Why do you tell us, from one side of your mouth, that you believe in fairness, and then from the other side of your mouth, you attack those who stand for fairness?

    If you want to let that farmer pay his pickers sub-standard wages, then pick up your picket sign and march in front of his property. Demand that all who work for him should be paid less then they are worth. That seems to be your standard.

    There is no shortage of available workers, just a shortage of people who are willing to pay people working IN AMERICA the value of their labor.

  • LDS Liberal Farmington, UT
    Sept. 13, 2013 4:28 p.m.

    @Mike Richards
    South Jordan, Utah

    Every business could make the same claim. I could. You could. Everyone could.

    The money that he pays to migrant workers leaves the country. It doesn't circulate around Utah County.


    Did you ever stop to think that that is precisely what Corporate America does with Communists in China -- and yet, YOU support that?

    Why the double standard?
    Why the hypocrisy?

  • Fitness Freak Salt Lake City, UT
    Sept. 13, 2013 3:33 p.m.

    Respectfully to "nonconlib" and Mr. McMullin:

    Even IF "new" amnesty legislation is passed; that won't solve the problem of more agricultural workers that are needed. The "new" americans aren't going to return to the fields/orchards.

    What has happened is that so many of the illegal trespassers have moved into construction jobs and gained such a strong skill set in their occupations, that construction and hospitality employers have had to start paying them MORE in order to convince them to stay with their company. Those employers would like a "fresh crop" of illegal immigrants so they can take their wages BACK to 5 or 6 bucks an hour.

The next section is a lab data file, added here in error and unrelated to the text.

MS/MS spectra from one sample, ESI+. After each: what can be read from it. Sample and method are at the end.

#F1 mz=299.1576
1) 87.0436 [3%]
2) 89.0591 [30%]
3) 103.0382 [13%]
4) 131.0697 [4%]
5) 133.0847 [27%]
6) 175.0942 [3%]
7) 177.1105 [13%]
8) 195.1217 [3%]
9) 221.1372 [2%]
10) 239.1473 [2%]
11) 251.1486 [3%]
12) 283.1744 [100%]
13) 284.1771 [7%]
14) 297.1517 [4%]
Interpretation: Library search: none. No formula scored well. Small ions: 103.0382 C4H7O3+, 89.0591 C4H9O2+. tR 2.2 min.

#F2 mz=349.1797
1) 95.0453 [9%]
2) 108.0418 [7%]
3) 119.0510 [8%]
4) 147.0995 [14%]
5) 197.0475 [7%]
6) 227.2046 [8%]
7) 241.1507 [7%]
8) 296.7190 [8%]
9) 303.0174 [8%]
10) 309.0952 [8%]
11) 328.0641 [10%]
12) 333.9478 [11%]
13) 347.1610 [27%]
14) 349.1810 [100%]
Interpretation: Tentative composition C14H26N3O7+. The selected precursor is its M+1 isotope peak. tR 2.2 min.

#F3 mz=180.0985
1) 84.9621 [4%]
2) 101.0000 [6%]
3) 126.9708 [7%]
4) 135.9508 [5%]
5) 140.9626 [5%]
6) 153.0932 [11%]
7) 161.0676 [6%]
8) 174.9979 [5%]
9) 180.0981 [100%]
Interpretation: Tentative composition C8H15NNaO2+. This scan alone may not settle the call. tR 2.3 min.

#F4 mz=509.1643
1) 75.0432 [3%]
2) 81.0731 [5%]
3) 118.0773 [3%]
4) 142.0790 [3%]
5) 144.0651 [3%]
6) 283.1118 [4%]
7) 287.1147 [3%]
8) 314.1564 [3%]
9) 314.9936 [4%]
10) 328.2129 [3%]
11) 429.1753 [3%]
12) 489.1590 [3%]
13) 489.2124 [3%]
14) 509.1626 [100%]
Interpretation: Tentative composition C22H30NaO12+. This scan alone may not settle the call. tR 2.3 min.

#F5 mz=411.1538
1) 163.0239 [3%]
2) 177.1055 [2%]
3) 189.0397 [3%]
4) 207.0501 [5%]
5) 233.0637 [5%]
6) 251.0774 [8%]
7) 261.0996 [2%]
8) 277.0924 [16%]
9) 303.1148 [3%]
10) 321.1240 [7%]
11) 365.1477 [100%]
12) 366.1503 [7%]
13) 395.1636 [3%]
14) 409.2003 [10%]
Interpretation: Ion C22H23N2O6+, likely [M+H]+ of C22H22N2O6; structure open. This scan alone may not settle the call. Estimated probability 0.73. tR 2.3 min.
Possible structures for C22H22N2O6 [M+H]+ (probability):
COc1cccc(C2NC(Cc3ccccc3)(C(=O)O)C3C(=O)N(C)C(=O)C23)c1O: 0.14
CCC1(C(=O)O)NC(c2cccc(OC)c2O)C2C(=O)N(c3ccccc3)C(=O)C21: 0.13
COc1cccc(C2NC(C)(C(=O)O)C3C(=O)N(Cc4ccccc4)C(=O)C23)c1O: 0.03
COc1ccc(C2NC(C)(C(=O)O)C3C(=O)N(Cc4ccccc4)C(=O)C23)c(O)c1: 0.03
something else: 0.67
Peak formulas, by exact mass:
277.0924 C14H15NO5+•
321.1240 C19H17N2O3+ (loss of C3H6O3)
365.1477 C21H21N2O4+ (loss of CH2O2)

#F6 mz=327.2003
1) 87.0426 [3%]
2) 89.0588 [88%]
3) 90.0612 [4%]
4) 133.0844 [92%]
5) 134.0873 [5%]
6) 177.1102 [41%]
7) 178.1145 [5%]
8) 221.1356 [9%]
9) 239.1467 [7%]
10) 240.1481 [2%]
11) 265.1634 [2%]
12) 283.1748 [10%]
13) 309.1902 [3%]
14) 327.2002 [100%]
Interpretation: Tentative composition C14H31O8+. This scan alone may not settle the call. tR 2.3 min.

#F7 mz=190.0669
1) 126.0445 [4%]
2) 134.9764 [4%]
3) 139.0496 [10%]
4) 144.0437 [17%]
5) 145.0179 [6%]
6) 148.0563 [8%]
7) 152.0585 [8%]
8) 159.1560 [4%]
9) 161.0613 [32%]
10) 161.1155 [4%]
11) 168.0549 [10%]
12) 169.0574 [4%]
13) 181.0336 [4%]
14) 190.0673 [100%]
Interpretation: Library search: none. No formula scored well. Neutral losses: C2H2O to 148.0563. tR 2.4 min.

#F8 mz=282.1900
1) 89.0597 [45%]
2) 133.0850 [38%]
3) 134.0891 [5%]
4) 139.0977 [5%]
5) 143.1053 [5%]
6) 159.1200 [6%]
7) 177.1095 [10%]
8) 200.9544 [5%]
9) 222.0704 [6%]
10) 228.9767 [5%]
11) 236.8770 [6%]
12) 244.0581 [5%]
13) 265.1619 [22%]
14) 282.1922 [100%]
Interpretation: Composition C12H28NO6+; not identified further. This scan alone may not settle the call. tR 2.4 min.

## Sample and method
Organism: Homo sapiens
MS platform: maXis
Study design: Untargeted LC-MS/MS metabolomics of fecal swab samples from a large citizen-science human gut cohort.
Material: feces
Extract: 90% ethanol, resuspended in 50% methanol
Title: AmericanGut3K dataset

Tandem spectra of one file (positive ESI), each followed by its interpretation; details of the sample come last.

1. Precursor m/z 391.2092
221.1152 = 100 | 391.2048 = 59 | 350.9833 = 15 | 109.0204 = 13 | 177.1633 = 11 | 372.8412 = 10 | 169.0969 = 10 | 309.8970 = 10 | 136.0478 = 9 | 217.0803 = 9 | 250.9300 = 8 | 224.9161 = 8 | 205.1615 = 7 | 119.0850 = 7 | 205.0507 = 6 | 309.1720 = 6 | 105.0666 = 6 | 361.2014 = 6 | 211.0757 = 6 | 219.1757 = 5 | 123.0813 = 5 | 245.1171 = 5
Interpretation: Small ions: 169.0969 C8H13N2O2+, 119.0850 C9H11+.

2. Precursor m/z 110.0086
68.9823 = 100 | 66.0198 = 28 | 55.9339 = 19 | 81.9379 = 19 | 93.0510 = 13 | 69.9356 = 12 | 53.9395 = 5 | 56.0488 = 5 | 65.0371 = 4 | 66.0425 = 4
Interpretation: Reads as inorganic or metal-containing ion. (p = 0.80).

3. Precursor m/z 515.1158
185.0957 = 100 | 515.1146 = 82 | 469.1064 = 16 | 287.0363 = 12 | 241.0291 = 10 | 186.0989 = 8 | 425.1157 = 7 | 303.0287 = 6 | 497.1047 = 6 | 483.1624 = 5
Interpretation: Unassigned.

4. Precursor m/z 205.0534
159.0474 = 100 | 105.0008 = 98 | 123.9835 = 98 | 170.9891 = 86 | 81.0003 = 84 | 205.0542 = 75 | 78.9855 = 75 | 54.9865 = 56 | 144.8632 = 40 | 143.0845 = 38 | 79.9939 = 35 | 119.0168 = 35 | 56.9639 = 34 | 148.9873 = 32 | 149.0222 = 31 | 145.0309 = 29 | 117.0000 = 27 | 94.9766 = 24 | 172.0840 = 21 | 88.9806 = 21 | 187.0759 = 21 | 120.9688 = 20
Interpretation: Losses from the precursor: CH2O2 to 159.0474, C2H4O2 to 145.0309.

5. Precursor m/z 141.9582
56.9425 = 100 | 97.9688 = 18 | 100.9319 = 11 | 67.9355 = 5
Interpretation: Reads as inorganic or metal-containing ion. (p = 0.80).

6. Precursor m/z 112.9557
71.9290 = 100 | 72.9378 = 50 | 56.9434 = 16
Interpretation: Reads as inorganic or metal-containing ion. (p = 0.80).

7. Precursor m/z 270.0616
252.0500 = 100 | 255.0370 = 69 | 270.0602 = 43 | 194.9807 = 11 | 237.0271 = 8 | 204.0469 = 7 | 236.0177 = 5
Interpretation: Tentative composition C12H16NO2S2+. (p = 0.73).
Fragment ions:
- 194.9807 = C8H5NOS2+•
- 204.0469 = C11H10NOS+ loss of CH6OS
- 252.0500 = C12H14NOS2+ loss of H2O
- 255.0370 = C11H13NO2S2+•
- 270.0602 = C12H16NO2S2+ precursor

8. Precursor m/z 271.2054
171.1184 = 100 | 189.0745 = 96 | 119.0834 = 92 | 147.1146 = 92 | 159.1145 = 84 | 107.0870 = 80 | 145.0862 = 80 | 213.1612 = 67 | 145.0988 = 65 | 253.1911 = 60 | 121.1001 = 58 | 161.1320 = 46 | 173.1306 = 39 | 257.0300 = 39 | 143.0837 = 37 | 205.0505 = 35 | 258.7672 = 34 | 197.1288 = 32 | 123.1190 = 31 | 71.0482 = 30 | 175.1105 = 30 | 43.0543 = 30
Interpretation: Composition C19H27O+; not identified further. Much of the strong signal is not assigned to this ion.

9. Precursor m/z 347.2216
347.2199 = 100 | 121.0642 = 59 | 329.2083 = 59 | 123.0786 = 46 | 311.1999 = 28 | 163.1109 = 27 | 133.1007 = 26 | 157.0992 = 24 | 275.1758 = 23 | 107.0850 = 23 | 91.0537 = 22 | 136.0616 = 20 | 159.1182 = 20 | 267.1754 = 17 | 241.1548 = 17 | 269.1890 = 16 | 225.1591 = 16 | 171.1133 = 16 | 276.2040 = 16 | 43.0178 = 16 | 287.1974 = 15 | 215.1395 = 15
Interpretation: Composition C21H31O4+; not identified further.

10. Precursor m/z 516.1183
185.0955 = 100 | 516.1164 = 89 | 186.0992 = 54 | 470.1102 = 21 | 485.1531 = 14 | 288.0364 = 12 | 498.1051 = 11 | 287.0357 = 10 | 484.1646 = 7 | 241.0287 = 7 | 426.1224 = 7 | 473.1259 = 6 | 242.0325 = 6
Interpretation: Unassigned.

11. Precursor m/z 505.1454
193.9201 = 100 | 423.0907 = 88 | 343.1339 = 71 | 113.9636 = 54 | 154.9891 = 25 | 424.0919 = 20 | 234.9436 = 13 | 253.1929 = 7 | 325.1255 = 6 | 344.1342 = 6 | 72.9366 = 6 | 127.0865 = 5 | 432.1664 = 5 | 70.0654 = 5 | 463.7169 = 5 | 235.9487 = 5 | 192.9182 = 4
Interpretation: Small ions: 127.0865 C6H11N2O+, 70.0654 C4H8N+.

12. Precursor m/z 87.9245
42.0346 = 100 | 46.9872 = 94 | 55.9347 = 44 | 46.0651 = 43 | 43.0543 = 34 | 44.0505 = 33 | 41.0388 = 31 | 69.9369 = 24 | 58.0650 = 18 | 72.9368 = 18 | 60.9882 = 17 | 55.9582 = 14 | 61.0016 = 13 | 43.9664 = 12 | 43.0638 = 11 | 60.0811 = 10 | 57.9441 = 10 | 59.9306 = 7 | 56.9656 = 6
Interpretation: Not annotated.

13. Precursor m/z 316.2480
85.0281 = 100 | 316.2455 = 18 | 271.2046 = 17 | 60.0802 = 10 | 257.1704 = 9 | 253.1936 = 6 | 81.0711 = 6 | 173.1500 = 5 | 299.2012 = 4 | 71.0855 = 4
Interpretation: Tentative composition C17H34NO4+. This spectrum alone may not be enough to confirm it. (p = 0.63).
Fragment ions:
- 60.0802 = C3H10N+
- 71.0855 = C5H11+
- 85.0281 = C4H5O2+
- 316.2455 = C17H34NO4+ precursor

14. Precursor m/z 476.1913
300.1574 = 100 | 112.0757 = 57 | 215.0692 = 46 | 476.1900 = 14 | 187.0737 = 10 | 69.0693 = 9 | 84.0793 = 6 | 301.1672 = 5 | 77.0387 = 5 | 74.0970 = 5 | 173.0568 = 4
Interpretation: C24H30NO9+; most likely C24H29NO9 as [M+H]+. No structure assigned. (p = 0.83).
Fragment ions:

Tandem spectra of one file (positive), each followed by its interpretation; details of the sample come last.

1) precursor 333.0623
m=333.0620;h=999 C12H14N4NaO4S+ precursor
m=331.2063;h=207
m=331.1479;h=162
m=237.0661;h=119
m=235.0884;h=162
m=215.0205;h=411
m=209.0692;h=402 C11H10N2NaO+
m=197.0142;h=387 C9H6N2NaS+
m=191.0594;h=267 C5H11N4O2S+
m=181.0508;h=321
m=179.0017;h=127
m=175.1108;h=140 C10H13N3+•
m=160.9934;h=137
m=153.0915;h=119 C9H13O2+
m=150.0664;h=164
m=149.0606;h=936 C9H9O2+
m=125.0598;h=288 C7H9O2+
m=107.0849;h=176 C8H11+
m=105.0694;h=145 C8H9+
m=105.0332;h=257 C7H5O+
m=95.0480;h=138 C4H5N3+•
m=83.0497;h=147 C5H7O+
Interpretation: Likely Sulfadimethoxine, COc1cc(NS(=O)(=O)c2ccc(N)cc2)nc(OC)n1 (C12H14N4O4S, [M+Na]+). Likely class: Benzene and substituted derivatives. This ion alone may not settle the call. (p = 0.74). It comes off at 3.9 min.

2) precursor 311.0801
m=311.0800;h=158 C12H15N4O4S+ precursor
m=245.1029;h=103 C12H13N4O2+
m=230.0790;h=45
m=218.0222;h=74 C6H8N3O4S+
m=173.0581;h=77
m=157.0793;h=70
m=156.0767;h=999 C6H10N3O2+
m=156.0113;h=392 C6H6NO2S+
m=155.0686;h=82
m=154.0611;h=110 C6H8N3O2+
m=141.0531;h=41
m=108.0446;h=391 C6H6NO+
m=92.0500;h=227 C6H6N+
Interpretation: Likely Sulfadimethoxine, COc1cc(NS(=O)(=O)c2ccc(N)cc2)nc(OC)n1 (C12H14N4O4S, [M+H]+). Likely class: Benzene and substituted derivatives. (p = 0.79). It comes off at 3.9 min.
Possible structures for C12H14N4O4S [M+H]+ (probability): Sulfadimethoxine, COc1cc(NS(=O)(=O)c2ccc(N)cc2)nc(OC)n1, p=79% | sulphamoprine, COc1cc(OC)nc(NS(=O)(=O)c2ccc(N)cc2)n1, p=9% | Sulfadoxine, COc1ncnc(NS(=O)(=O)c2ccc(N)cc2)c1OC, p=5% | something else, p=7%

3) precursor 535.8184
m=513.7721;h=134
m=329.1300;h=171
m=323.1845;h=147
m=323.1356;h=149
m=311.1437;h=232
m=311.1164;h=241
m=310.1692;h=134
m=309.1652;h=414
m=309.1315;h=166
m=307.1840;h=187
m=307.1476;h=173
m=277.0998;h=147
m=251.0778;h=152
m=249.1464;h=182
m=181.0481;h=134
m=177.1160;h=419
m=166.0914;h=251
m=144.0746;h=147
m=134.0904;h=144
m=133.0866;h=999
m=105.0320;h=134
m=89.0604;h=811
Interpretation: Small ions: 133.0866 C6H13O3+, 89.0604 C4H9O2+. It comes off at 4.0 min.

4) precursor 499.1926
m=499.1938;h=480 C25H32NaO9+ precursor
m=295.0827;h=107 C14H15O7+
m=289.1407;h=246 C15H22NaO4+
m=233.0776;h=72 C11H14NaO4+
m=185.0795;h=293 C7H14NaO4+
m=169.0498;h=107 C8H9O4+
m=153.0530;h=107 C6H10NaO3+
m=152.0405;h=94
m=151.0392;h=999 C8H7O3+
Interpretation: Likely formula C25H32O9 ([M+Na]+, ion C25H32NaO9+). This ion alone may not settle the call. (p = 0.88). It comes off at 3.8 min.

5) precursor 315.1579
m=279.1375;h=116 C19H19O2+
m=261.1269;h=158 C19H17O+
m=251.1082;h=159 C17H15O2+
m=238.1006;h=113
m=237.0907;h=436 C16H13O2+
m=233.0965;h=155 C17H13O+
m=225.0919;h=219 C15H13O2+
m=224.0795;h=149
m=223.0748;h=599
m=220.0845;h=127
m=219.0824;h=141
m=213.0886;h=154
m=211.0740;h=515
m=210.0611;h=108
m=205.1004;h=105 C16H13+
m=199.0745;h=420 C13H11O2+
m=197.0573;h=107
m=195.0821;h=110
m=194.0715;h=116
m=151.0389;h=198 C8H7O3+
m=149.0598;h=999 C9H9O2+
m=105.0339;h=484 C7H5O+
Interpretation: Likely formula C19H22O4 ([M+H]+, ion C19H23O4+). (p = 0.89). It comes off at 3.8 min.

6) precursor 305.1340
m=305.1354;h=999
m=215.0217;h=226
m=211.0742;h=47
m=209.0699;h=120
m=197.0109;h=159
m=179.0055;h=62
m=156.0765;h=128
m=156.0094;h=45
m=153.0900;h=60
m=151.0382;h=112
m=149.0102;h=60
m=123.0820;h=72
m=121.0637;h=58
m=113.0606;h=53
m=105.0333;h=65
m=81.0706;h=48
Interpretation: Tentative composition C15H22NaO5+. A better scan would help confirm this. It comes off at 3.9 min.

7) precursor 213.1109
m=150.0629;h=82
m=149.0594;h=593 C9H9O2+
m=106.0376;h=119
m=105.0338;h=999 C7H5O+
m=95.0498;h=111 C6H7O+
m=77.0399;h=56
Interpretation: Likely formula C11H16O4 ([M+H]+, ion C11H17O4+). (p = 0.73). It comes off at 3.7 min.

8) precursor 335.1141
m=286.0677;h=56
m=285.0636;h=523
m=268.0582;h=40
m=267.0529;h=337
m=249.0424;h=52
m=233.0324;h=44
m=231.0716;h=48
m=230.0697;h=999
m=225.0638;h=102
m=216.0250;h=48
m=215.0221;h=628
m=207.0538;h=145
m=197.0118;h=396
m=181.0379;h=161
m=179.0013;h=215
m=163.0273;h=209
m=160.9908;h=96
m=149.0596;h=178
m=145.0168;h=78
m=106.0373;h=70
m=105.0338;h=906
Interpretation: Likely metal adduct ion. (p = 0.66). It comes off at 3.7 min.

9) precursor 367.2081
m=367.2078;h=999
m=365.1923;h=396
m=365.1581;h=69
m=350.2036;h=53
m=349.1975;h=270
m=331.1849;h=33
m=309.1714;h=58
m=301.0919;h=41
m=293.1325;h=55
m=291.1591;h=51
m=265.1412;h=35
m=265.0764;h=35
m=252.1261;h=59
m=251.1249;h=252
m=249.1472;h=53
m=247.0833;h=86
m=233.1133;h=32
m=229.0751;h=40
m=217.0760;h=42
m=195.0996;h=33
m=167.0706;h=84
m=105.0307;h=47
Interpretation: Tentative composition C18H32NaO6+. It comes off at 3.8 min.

I can't remember the last time I heard of a farmer "busted" for employing illegal workers. It just doesn't happen so if farmers can't get their seasonal migrant workers its because the migrant workers have moved into more lucrative (and less difficult) occupations.

    Conferring "amnesty" on those already here most certainly won't solve the problems of a lack of agricultural workers. All it will do is encourage a new group of illegal immigrants to come here which, most probably, aren't going to want to work in agriculture.

  • prelax Murray, UT
    Sept. 13, 2013 3:09 p.m.

    I thought your sweet cherry crop was cut in half from frost and poor pollination? And the sour cherry crop was only 75%? That was your quote in another news article.

  • RichardB Murray, UT
    Sept. 13, 2013 2:48 p.m.

    With the h-2a visa being unlimited, no farmer has a reason to complain. Most of the people here illegally find better paying jobs in the cities also. It goes beyond Americans not willing to do the work, no one wants to do the work. Our agriculture needs to get off the subsidies, and use the rapidly advancing technology being developed in other countries.